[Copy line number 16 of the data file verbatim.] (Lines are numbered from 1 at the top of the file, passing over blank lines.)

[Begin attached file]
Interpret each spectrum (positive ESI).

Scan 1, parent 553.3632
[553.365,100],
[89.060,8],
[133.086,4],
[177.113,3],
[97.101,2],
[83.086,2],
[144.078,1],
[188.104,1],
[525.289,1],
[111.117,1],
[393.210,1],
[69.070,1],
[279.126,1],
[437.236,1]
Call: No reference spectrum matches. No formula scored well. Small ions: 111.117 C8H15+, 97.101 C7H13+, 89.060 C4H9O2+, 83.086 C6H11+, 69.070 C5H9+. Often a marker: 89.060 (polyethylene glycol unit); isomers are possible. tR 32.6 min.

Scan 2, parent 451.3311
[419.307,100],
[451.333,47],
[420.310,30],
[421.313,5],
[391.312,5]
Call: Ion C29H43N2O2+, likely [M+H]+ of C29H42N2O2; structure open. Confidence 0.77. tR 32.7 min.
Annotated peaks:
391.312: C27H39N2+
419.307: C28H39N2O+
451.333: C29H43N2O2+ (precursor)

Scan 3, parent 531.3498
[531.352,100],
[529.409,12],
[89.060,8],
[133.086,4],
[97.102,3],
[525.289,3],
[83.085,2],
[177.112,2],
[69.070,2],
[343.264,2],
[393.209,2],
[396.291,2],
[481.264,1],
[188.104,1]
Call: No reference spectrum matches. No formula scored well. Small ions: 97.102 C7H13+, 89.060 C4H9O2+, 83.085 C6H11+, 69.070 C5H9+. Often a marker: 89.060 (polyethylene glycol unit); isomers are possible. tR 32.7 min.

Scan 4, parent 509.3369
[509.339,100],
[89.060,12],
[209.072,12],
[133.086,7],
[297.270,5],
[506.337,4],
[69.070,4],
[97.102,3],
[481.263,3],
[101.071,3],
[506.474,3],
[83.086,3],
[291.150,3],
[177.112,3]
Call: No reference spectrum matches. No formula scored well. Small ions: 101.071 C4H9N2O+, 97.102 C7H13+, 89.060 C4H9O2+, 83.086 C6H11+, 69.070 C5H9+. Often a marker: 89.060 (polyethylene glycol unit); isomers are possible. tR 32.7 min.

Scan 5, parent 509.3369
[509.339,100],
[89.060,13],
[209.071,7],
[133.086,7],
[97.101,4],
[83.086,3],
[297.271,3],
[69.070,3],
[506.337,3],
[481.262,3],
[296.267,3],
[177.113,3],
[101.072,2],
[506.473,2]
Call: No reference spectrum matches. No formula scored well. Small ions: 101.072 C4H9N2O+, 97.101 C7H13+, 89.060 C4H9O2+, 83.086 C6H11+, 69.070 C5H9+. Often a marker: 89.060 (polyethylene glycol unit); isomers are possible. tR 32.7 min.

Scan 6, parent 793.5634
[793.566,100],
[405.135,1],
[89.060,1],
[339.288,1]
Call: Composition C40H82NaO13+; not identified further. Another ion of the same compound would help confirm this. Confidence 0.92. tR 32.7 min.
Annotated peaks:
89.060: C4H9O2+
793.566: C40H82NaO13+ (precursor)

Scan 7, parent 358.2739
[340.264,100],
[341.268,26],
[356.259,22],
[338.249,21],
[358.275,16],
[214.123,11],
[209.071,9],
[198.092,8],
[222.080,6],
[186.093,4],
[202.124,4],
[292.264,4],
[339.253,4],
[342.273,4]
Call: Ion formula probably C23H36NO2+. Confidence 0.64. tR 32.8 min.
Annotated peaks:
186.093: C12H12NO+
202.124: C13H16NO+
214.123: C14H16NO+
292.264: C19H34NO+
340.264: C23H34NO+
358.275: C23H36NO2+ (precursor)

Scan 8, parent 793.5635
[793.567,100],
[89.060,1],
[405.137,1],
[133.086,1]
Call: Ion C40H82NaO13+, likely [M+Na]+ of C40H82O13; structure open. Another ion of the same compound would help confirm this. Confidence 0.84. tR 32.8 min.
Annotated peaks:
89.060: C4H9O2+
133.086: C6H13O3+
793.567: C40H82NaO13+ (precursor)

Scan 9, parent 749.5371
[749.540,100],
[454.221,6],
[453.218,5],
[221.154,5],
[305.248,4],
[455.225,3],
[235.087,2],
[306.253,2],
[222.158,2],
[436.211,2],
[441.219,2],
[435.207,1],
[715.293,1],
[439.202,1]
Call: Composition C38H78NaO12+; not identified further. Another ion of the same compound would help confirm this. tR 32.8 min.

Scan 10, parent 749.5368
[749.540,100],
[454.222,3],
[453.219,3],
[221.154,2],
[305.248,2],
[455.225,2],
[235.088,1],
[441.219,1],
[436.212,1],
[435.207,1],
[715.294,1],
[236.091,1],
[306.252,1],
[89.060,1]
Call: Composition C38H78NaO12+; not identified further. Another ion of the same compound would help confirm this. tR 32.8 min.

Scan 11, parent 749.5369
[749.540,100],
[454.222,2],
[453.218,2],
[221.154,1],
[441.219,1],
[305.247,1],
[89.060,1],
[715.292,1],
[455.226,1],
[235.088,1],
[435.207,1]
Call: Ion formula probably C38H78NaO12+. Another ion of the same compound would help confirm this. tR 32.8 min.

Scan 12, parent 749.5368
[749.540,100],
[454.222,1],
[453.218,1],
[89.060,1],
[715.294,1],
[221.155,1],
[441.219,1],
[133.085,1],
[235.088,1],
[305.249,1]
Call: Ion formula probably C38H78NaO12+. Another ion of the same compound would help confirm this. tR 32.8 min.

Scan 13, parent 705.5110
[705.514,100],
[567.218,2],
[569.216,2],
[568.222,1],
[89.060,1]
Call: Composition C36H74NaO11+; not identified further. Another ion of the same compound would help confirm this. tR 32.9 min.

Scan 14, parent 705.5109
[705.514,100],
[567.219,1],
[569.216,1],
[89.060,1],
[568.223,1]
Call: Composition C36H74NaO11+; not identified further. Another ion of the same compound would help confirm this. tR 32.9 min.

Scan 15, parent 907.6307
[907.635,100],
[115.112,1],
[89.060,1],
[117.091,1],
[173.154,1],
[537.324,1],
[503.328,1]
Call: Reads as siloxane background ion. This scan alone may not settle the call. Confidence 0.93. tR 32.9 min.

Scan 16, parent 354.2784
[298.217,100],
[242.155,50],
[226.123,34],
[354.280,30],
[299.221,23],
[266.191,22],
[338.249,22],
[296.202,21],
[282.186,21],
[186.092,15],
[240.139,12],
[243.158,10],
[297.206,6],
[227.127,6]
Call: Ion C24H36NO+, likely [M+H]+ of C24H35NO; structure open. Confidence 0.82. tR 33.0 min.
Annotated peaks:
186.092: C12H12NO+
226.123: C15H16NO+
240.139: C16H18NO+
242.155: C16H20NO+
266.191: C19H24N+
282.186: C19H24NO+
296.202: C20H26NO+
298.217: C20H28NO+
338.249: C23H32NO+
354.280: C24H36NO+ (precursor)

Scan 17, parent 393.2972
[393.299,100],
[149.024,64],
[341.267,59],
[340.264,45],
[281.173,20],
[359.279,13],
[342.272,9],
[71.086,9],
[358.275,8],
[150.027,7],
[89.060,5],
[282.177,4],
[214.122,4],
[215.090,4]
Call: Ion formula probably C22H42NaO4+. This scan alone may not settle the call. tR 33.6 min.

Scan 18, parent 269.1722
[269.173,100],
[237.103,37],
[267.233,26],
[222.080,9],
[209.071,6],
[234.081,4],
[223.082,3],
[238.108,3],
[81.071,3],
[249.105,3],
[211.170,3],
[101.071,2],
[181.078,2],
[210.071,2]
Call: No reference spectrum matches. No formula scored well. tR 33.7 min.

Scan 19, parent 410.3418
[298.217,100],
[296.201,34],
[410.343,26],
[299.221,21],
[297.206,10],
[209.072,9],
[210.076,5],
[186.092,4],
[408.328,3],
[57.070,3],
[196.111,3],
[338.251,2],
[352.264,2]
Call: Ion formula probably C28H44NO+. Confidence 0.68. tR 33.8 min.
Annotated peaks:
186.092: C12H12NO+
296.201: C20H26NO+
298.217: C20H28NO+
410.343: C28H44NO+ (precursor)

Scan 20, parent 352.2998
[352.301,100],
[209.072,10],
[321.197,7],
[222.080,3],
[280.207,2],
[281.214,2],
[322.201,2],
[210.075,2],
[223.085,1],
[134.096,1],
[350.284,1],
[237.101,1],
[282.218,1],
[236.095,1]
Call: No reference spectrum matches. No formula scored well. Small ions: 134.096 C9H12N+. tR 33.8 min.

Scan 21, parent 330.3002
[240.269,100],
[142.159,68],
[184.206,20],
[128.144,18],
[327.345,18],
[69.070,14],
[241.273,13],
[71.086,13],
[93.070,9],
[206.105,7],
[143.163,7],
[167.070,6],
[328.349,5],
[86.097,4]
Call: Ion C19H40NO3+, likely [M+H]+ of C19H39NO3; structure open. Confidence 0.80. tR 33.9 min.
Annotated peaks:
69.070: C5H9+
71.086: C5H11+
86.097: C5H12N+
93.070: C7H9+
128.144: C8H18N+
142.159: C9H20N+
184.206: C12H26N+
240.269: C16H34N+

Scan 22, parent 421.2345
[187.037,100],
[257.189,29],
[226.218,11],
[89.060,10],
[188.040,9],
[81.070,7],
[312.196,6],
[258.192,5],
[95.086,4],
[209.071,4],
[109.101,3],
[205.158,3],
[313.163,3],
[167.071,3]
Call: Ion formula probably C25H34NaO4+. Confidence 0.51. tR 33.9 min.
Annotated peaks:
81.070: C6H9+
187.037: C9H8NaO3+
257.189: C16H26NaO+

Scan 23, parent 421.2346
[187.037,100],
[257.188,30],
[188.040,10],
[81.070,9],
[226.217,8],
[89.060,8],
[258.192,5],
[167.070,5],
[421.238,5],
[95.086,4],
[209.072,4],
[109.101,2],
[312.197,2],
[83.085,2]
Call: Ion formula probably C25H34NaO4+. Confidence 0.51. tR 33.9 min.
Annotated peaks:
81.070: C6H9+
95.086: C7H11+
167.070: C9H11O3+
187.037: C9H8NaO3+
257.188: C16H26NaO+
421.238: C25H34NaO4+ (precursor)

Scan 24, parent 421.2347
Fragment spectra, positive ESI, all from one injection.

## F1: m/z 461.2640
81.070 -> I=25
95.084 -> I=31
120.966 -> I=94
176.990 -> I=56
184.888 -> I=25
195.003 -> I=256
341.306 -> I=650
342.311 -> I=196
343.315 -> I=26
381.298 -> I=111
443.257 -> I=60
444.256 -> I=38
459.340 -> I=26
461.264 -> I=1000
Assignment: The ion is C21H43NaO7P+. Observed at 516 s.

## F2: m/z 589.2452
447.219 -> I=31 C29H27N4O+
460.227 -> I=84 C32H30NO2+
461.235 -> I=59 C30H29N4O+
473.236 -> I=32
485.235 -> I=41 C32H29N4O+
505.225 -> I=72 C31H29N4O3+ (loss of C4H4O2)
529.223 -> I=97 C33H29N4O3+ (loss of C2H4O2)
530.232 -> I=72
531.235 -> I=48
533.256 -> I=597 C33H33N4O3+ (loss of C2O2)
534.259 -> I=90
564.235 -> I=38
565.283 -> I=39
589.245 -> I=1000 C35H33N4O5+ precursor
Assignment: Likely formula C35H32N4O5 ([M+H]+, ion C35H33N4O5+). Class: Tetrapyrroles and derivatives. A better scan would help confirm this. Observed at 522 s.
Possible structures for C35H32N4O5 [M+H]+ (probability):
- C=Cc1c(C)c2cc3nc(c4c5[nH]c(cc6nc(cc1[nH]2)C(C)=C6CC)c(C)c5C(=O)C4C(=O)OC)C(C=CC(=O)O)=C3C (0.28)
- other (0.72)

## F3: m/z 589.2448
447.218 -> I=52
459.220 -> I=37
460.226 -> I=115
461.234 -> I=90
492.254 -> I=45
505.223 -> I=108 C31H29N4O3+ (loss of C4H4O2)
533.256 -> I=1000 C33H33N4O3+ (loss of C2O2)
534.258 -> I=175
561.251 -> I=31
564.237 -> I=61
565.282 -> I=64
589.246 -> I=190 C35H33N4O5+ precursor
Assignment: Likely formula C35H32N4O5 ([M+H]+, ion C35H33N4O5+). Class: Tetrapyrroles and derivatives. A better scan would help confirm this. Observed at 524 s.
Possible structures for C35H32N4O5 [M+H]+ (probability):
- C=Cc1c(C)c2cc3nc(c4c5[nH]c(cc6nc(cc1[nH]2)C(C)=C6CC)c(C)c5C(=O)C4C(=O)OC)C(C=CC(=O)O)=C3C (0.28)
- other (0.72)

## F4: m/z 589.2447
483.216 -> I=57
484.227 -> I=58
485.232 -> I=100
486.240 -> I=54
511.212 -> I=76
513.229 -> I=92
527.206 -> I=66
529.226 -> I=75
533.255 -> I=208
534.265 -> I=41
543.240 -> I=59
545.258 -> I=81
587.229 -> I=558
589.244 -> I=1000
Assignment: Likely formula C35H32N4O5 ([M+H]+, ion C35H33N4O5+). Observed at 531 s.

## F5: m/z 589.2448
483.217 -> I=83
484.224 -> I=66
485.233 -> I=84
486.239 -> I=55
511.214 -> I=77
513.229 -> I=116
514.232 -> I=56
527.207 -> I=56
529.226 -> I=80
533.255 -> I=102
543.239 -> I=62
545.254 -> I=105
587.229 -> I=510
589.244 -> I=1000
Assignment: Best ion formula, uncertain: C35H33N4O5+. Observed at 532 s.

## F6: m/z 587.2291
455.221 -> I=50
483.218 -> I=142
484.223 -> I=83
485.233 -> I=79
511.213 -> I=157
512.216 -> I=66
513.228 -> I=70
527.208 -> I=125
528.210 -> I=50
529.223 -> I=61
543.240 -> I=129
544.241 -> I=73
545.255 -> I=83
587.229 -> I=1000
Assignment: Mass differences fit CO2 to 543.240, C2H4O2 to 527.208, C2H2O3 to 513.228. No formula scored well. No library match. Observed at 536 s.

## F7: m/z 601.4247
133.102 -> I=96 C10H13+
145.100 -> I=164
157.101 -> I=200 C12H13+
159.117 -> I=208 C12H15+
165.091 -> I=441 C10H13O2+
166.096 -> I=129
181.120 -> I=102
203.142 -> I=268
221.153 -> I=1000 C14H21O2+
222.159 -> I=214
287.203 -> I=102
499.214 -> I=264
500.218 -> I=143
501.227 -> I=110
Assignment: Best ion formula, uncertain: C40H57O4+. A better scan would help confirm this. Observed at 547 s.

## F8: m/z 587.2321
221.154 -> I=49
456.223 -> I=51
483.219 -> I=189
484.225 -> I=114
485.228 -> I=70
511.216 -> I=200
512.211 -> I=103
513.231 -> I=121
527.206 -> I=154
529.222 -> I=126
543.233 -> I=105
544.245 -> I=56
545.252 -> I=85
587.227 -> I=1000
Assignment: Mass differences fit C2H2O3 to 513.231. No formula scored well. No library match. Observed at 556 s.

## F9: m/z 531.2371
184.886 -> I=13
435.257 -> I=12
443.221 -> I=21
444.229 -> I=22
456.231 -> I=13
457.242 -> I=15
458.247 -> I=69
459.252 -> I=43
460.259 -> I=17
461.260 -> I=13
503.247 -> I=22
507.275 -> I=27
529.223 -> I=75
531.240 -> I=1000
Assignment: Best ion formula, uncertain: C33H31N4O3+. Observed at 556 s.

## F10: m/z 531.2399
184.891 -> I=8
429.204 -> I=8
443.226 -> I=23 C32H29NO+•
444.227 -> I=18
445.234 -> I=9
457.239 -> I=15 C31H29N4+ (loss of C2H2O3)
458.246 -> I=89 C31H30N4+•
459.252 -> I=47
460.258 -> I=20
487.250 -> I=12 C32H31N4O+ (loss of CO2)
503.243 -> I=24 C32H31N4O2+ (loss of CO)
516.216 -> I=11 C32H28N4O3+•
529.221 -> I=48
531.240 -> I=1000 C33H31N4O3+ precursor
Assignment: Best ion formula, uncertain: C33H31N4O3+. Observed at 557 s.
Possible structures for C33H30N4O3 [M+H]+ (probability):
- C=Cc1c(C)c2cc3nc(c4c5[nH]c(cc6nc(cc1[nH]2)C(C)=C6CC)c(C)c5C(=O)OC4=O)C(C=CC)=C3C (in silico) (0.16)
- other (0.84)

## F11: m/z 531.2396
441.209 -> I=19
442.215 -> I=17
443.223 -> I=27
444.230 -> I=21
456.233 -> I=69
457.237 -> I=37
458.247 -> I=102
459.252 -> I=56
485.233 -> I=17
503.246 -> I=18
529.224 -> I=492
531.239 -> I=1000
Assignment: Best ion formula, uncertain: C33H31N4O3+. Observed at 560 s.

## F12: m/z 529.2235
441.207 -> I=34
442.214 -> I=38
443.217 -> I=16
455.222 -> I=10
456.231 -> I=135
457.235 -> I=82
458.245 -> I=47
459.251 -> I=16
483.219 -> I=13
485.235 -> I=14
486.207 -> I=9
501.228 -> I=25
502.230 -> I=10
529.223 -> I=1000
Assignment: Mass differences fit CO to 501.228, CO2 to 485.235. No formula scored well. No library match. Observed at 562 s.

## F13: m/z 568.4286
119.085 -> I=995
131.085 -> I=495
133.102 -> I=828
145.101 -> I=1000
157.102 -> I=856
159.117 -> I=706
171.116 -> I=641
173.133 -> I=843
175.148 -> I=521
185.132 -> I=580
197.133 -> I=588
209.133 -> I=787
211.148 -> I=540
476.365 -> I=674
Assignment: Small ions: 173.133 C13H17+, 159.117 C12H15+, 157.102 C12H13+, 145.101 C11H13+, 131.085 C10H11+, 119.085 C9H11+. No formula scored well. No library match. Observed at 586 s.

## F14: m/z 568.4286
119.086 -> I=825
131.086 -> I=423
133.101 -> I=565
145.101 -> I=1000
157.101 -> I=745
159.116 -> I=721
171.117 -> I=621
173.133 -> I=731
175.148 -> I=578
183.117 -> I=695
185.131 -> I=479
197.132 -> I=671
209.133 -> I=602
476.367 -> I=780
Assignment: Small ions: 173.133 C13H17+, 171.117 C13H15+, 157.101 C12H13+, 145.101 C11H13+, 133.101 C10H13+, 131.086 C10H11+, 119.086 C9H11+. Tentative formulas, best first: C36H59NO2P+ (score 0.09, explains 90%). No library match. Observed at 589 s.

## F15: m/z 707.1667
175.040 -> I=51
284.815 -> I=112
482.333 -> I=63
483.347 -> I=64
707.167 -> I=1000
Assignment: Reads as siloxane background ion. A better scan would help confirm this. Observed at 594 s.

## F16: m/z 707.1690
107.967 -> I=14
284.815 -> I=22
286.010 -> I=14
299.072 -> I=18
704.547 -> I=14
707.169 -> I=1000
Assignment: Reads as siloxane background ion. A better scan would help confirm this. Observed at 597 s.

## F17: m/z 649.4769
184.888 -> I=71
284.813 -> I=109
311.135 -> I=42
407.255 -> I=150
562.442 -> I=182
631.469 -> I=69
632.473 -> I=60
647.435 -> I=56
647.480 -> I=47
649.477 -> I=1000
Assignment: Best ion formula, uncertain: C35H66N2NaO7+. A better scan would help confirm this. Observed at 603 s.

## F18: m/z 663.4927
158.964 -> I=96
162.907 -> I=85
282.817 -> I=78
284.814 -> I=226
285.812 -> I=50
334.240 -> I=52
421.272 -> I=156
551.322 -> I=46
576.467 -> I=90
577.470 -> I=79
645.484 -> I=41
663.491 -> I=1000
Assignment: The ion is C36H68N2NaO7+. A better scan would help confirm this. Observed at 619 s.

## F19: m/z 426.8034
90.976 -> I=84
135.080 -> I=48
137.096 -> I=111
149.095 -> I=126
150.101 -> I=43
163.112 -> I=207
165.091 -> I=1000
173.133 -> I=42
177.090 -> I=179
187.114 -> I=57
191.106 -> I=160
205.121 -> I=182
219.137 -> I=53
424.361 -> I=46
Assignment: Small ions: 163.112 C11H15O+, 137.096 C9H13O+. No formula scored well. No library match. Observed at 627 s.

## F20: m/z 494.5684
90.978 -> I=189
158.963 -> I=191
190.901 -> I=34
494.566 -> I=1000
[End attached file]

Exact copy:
[437.236,1]